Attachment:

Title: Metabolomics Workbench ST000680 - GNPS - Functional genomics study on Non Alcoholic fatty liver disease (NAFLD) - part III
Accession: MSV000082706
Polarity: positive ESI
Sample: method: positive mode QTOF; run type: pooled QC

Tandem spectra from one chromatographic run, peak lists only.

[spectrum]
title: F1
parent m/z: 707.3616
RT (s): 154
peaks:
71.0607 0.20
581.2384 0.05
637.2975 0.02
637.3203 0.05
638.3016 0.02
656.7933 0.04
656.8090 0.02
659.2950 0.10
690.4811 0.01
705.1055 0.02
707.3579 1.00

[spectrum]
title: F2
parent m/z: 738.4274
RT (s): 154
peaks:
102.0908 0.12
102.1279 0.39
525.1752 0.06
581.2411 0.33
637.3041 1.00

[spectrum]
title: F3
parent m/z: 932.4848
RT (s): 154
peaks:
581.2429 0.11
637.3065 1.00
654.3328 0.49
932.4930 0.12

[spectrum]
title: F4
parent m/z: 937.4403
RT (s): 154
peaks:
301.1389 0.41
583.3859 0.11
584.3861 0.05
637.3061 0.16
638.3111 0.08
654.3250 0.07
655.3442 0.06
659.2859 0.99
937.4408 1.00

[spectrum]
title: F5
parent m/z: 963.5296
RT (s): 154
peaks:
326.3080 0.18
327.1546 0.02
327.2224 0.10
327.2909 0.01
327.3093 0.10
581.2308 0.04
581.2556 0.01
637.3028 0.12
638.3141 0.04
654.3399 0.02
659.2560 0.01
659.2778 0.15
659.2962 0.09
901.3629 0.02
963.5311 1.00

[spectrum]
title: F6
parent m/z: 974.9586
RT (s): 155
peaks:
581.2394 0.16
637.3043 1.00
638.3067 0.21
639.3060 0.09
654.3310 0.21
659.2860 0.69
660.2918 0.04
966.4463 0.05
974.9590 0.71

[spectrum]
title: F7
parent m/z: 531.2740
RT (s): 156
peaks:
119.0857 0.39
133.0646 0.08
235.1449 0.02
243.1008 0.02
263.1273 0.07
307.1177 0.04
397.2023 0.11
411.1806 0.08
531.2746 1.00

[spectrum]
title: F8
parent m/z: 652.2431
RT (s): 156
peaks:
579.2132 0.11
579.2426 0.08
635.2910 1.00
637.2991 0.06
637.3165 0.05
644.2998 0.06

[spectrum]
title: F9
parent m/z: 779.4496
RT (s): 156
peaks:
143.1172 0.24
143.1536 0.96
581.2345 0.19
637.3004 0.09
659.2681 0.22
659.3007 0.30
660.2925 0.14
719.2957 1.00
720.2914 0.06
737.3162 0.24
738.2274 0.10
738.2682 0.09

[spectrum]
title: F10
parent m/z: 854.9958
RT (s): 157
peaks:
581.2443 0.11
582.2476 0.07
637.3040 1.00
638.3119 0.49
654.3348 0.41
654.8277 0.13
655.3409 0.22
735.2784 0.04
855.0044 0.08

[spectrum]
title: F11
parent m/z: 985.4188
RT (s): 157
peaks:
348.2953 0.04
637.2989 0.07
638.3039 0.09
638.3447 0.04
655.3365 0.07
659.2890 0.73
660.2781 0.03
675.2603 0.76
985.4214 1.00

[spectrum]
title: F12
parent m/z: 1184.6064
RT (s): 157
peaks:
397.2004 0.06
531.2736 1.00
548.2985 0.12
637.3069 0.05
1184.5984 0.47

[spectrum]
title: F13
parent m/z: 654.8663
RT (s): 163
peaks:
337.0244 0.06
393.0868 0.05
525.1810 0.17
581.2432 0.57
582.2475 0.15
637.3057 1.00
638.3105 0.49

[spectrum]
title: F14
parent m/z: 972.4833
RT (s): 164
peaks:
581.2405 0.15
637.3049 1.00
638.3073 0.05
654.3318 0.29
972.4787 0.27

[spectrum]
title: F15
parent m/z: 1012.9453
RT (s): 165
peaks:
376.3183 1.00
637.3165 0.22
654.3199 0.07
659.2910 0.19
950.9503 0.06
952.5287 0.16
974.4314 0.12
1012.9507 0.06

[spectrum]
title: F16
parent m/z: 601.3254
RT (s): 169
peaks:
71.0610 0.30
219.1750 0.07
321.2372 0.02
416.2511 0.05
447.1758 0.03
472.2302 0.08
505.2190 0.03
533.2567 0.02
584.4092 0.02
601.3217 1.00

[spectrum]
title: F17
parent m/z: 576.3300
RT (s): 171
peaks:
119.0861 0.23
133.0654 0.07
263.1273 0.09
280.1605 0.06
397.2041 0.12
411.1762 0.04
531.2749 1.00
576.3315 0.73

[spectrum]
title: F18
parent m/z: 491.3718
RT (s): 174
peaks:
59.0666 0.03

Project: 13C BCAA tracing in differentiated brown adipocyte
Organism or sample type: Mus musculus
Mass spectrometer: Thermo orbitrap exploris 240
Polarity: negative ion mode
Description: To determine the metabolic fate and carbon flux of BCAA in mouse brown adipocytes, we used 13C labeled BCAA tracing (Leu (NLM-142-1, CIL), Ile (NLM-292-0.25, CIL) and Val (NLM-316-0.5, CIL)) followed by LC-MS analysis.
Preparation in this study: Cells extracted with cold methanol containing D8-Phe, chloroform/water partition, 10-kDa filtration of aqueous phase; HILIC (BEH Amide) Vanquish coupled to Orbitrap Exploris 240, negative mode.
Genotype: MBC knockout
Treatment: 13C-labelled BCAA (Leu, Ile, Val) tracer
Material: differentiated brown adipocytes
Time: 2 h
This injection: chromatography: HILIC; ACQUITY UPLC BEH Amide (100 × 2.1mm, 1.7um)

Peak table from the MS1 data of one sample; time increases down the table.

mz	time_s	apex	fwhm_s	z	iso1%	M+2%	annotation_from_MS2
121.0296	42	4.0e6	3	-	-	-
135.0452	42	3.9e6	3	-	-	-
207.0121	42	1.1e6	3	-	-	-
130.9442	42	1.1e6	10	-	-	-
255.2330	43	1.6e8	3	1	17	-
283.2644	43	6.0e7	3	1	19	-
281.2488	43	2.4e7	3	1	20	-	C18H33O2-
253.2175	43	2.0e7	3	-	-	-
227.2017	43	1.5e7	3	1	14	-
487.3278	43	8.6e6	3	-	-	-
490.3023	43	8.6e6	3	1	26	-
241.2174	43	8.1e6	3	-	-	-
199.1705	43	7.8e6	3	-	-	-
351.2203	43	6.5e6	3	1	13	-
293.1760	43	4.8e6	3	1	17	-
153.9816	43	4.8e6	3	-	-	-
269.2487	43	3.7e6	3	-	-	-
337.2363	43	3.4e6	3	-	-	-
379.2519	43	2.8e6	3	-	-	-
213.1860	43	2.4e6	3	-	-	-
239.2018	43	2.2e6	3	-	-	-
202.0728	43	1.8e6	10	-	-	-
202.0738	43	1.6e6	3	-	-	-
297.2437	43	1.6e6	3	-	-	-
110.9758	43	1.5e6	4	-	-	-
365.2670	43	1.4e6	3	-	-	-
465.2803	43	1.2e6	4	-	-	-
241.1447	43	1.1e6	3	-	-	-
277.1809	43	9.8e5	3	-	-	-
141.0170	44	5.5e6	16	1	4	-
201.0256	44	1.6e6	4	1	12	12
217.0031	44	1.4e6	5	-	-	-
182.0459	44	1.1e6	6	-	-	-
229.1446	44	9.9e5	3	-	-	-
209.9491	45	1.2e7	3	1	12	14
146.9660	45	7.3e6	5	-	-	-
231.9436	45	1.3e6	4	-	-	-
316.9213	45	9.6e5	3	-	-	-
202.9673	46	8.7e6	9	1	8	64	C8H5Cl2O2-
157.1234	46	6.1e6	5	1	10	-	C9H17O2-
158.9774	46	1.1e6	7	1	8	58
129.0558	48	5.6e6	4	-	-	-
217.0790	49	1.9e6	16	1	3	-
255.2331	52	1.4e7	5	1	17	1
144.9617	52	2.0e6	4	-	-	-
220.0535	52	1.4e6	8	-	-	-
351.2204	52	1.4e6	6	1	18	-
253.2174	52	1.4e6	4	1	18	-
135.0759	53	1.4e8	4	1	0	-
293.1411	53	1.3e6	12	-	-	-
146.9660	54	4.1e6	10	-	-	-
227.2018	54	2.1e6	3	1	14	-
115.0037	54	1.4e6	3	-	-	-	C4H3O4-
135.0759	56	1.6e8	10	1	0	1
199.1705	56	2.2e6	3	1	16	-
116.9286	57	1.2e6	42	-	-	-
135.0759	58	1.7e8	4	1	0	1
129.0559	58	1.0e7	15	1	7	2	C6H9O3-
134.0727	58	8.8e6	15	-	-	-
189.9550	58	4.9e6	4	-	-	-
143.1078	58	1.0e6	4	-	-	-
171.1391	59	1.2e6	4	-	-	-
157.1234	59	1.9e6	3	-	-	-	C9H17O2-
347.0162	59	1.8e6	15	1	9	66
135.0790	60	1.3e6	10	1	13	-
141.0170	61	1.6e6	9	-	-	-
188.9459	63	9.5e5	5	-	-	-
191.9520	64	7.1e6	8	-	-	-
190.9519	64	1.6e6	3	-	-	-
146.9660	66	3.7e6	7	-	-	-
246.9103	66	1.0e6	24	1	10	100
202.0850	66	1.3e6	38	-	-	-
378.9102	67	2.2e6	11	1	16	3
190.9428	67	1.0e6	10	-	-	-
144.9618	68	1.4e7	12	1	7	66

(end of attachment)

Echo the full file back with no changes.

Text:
Title: Metabolomics Workbench ST000680 - GNPS - Functional genomics study on Non Alcoholic fatty liver disease (NAFLD) - part III
Accession: MSV000082706
Polarity: positive ESI
Sample: method: positive mode QTOF; run type: pooled QC

Tandem spectra from one chromatographic run, peak lists only.

[spectrum]
title: F1
parent m/z: 707.3616
RT (s): 154
peaks:
71.0607 0.20
581.2384 0.05
637.2975 0.02
637.3203 0.05
638.3016 0.02
656.7933 0.04
656.8090 0.02
659.2950 0.10
690.4811 0.01
705.1055 0.02
707.3579 1.00

[spectrum]
title: F2
parent m/z: 738.4274
RT (s): 154
peaks:
102.0908 0.12
102.1279 0.39
525.1752 0.06
581.2411 0.33
637.3041 1.00

[spectrum]
title: F3
parent m/z: 932.4848
RT (s): 154
peaks:
581.2429 0.11
637.3065 1.00
654.3328 0.49
932.4930 0.12

[spectrum]
title: F4
parent m/z: 937.4403
RT (s): 154
peaks:
301.1389 0.41
583.3859 0.11
584.3861 0.05
637.3061 0.16
638.3111 0.08
654.3250 0.07
655.3442 0.06
659.2859 0.99
937.4408 1.00

[spectrum]
title: F5
parent m/z: 963.5296
RT (s): 154
peaks:
326.3080 0.18
327.1546 0.02
327.2224 0.10
327.2909 0.01
327.3093 0.10
581.2308 0.04
581.2556 0.01
637.3028 0.12
638.3141 0.04
654.3399 0.02
659.2560 0.01
659.2778 0.15
659.2962 0.09
901.3629 0.02
963.5311 1.00

[spectrum]
title: F6
parent m/z: 974.9586
RT (s): 155
peaks:
581.2394 0.16
637.3043 1.00
638.3067 0.21
639.3060 0.09
654.3310 0.21
659.2860 0.69
660.2918 0.04
966.4463 0.05
974.9590 0.71

[spectrum]
title: F7
parent m/z: 531.2740
RT (s): 156
peaks:
119.0857 0.39
133.0646 0.08
235.1449 0.02
243.1008 0.02
263.1273 0.07
307.1177 0.04
397.2023 0.11
411.1806 0.08
531.2746 1.00

[spectrum]
title: F8
parent m/z: 652.2431
RT (s): 156
peaks:
579.2132 0.11
579.2426 0.08
635.2910 1.00
637.2991 0.06
637.3165 0.05
644.2998 0.06

[spectrum]
title: F9
parent m/z: 779.4496
RT (s): 156
peaks:
143.1172 0.24
143.1536 0.96
581.2345 0.19
637.3004 0.09
659.2681 0.22
659.3007 0.30
660.2925 0.14
719.2957 1.00
720.2914 0.06
737.3162 0.24
738.2274 0.10
738.2682 0.09

[spectrum]
title: F10
parent m/z: 854.9958
RT (s): 157
peaks:
581.2443 0.11
582.2476 0.07
637.3040 1.00
638.3119 0.49
654.3348 0.41
654.8277 0.13
655.3409 0.22
735.2784 0.04
855.0044 0.08

[spectrum]
title: F11
parent m/z: 985.4188
RT (s): 157
peaks:
348.2953 0.04
637.2989 0.07
638.3039 0.09
638.3447 0.04
655.3365 0.07
659.2890 0.73
660.2781 0.03
675.2603 0.76
985.4214 1.00

[spectrum]
title: F12
parent m/z: 1184.6064
RT (s): 157
peaks:
397.2004 0.06
531.2736 1.00
548.2985 0.12
637.3069 0.05
1184.5984 0.47

[spectrum]
title: F13
parent m/z: 654.8663
RT (s): 163
peaks:
337.0244 0.06
393.0868 0.05
525.1810 0.17
581.2432 0.57
582.2475 0.15
637.3057 1.00
638.3105 0.49

[spectrum]
title: F14
parent m/z: 972.4833
RT (s): 164
peaks:
581.2405 0.15
637.3049 1.00
638.3073 0.05
654.3318 0.29
972.4787 0.27

[spectrum]
title: F15
parent m/z: 1012.9453
RT (s): 165
peaks:
376.3183 1.00
637.3165 0.22
654.3199 0.07
659.2910 0.19
950.9503 0.06
952.5287 0.16
974.4314 0.12
1012.9507 0.06

[spectrum]
title: F16
parent m/z: 601.3254
RT (s): 169
peaks:
71.0610 0.30
219.1750 0.07
321.2372 0.02
416.2511 0.05
447.1758 0.03
472.2302 0.08
505.2190 0.03
533.2567 0.02
584.4092 0.02
601.3217 1.00

[spectrum]
title: F17
parent m/z: 576.3300
RT (s): 171
peaks:
119.0861 0.23
133.0654 0.07
263.1273 0.09
280.1605 0.06
397.2041 0.12
411.1762 0.04
531.2749 1.00
576.3315 0.73

[spectrum]
title: F18
parent m/z: 491.3718
RT (s): 174
peaks:
59.0666 0.03

Project: 13C BCAA tracing in differentiated brown adipocyte
Organism or sample type: Mus musculus
Mass spectrometer: Thermo orbitrap exploris 240
Polarity: negative ion mode
Description: To determine the metabolic fate and carbon flux of BCAA in mouse brown adipocytes, we used 13C labeled BCAA tracing (Leu (NLM-142-1, CIL), Ile (NLM-292-0.25, CIL) and Val (NLM-316-0.5, CIL)) followed by LC-MS analysis.
Preparation in this study: Cells extracted with cold methanol containing D8-Phe, chloroform/water partition, 10-kDa filtration of aqueous phase; HILIC (BEH Amide) Vanquish coupled to Orbitrap Exploris 240, negative mode.
Genotype: MBC knockout
Treatment: 13C-labelled BCAA (Leu, Ile, Val) tracer
Material: differentiated brown adipocytes
Time: 2 h
This injection: chromatography: HILIC; ACQUITY UPLC BEH Amide (100 × 2.1mm, 1.7um)

Peak table from the MS1 data of one sample; time increases down the table.

mz	time_s	apex	fwhm_s	z	iso1%	M+2%	annotation_from_MS2
121.0296	42	4.0e6	3	-	-	-
135.0452	42	3.9e6	3	-	-	-
207.0121	42	1.1e6	3	-	-	-
130.9442	42	1.1e6	10	-	-	-
255.2330	43	1.6e8	3	1	17	-
283.2644	43	6.0e7	3	1	19	-
281.2488	43	2.4e7	3	1	20	-	C18H33O2-
253.2175	43	2.0e7	3	-	-	-
227.2017	43	1.5e7	3	1	14	-
487.3278	43	8.6e6	3	-	-	-
490.3023	43	8.6e6	3	1	26	-
241.2174	43	8.1e6	3	-	-	-
199.1705	43	7.8e6	3	-	-	-
351.2203	43	6.5e6	3	1	13	-
293.1760	43	4.8e6	3	1	17	-
153.9816	43	4.8e6	3	-	-	-
269.2487	43	3.7e6	3	-	-	-
337.2363	43	3.4e6	3	-	-	-
379.2519	43	2.8e6	3	-	-	-
213.1860	43	2.4e6	3	-	-	-
239.2018	43	2.2e6	3	-	-	-
202.0728	43	1.8e6	10	-	-	-
202.0738	43	1.6e6	3	-	-	-
297.2437	43	1.6e6	3	-	-	-
110.9758	43	1.5e6	4	-	-	-
365.2670	43	1.4e6	3	-	-	-
465.2803	43	1.2e6	4	-	-	-
241.1447	43	1.1e6	3	-	-	-
277.1809	43	9.8e5	3	-	-	-
141.0170	44	5.5e6	16	1	4	-
201.0256	44	1.6e6	4	1	12	12
217.0031	44	1.4e6	5	-	-	-
182.0459	44	1.1e6	6	-	-	-
229.1446	44	9.9e5	3	-	-	-
209.9491	45	1.2e7	3	1	12	14
146.9660	45	7.3e6	5	-	-	-
231.9436	45	1.3e6	4	-	-	-
316.9213	45	9.6e5	3	-	-	-
202.9673	46	8.7e6	9	1	8	64	C8H5Cl2O2-
157.1234	46	6.1e6	5	1	10	-	C9H17O2-
158.9774	46	1.1e6	7	1	8	58
129.0558	48	5.6e6	4	-	-	-
217.0790	49	1.9e6	16	1	3	-
255.2331	52	1.4e7	5	1	17	1
144.9617	52	2.0e6	4	-	-	-
220.0535	52	1.4e6	8	-	-	-
351.2204	52	1.4e6	6	1	18	-
253.2174	52	1.4e6	4	1	18	-
135.0759	53	1.4e8	4	1	0	-
293.1411	53	1.3e6	12	-	-	-
146.9660	54	4.1e6	10	-	-	-
227.2018	54	2.1e6	3	1	14	-
115.0037	54	1.4e6	3	-	-	-	C4H3O4-
135.0759	56	1.6e8	10	1	0	1
199.1705	56	2.2e6	3	1	16	-
116.9286	57	1.2e6	42	-	-	-
135.0759	58	1.7e8	4	1	0	1
129.0559	58	1.0e7	15	1	7	2	C6H9O3-
134.0727	58	8.8e6	15	-	-	-
189.9550	58	4.9e6	4	-	-	-
143.1078	58	1.0e6	4	-	-	-
171.1391	59	1.2e6	4	-	-	-
157.1234	59	1.9e6	3	-	-	-	C9H17O2-
347.0162	59	1.8e6	15	1	9	66
135.0790	60	1.3e6	10	1	13	-
141.0170	61	1.6e6	9	-	-	-
188.9459	63	9.5e5	5	-	-	-
191.9520	64	7.1e6	8	-	-	-
190.9519	64	1.6e6	3	-	-	-
146.9660	66	3.7e6	7	-	-	-
246.9103	66	1.0e6	24	1	10	100
202.0850	66	1.3e6	38	-	-	-
378.9102	67	2.2e6	11	1	16	3
190.9428	67	1.0e6	10	-	-	-
144.9618	68	1.4e7	12	1	7	66